It is easy to see how those who believe in God would find these vile.

It is also easy to see how someone could think of these as the 10 commandments of the NWO or that there is a larger conspiracy involved.

posted on Mar, 18 2007 @ 09:25 AM

Originally posted by FlyersFan
They are completely secular-humanistic. Devoid of God.

Okay, I can see your point. Especially if this is approached from a Christian perspective. As a Pagan, however, I see these guidelines as anything but devoid of GOD. I see GOD in them in several places. Because of our different approaches, we are simply going to disagree on this and that's okay.

For the sake of discussion, though, I'll play devil's advocate here (pardon the pun).

I can see why a Christian would prefer the standard 10 commandments, especially if these guidelines were presented as a replacement for the standard 10 commandments. However, aren't these just refered to as "guide stones" as in guidelines, suggestions? No one is being forced to follow them or to replace their existing religious practices with them. Couldn't they exist along-side the Christian 10 commandments?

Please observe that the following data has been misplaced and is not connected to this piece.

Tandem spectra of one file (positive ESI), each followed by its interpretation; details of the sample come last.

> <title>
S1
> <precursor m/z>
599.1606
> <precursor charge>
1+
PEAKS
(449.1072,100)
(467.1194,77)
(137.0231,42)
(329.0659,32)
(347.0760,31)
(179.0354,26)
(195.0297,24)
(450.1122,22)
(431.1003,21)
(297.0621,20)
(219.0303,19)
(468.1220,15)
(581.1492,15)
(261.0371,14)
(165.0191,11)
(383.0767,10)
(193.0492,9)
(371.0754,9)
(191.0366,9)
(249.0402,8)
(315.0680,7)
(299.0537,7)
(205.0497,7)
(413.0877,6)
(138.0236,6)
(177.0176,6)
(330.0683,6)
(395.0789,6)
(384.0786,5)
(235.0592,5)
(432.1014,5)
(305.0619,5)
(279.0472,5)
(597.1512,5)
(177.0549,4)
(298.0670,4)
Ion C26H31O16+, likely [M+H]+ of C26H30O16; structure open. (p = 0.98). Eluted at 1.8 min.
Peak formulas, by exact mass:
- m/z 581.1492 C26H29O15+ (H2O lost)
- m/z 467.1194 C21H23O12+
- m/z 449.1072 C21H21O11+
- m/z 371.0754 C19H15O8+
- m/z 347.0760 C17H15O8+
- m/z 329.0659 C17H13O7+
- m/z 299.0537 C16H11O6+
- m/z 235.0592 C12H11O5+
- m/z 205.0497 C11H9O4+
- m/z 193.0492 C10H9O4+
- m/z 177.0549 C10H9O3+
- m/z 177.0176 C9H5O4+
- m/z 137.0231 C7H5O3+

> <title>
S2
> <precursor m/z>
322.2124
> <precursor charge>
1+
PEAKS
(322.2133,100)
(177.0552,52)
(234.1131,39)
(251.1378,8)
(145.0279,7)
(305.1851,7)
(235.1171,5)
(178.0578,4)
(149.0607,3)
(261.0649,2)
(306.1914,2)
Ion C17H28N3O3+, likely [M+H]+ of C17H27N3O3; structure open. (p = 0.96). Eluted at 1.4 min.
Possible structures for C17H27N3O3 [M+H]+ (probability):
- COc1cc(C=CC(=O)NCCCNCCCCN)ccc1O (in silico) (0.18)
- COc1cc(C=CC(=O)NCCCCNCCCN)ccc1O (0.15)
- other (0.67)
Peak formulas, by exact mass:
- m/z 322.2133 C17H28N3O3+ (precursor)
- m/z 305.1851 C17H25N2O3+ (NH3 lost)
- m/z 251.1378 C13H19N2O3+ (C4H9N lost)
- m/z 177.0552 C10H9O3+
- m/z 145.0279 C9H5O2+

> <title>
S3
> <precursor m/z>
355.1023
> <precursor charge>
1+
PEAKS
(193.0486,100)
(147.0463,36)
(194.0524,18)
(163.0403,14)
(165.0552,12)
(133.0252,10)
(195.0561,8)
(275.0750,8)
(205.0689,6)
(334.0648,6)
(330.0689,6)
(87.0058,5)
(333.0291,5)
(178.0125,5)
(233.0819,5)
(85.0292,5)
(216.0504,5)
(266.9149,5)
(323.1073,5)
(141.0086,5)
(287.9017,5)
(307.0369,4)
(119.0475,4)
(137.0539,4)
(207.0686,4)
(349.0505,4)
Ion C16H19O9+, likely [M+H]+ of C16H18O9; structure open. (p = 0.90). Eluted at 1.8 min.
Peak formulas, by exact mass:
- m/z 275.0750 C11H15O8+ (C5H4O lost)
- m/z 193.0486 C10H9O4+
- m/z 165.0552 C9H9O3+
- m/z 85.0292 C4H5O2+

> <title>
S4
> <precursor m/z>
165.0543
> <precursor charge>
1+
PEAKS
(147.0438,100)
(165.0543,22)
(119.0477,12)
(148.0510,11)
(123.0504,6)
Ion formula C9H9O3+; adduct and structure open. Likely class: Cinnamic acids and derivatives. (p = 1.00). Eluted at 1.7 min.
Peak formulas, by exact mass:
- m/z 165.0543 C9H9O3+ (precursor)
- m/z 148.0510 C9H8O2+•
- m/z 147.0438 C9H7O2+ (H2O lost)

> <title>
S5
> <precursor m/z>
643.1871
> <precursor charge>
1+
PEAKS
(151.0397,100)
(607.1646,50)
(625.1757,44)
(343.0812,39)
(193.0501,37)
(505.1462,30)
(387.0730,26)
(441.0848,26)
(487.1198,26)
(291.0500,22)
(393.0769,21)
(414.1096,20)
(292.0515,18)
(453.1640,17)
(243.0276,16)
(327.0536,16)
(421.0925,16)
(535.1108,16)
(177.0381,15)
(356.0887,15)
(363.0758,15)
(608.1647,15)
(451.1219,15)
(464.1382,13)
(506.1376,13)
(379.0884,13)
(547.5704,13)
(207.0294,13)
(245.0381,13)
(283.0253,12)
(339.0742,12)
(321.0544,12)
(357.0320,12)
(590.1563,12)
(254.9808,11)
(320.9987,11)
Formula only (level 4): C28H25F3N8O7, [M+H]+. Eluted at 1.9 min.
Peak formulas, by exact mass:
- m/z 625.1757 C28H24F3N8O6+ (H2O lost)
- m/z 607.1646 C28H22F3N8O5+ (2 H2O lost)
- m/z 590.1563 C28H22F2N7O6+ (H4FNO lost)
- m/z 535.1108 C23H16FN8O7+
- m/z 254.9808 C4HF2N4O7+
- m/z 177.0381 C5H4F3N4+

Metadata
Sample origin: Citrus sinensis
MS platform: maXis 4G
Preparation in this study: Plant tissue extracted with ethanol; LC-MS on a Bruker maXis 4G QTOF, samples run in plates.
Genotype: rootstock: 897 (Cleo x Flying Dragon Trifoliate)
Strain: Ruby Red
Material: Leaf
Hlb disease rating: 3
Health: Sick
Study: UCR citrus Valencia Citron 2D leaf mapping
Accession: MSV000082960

These guidelines do not claim to be commandments. They don't say that anyone should be destroyed. They don't even claim to be religious in nature. Don't we follow guidelines all the time that fall outside of the realms of religious practice?

Do not litter.
Keep off the grass.
Lift with your knees.
No smoking.
Please wait to be seated.

Should we look at these and say they are vile because no mention of the Christian God is made in them?

posted on Mar, 18 2007 @ 09:49 AM
The thing is these people are trying slowly to bring gods name out of it therefore making everyone accept the "New world Order". I mean c'mon there catchphrase is "Power to The Resistance" resistance against what the christians. Though i don't believe this guy is the antichrist it does show how far gone we are.

I'm not picking a side because i haven't decided my faith yet but this is interesting.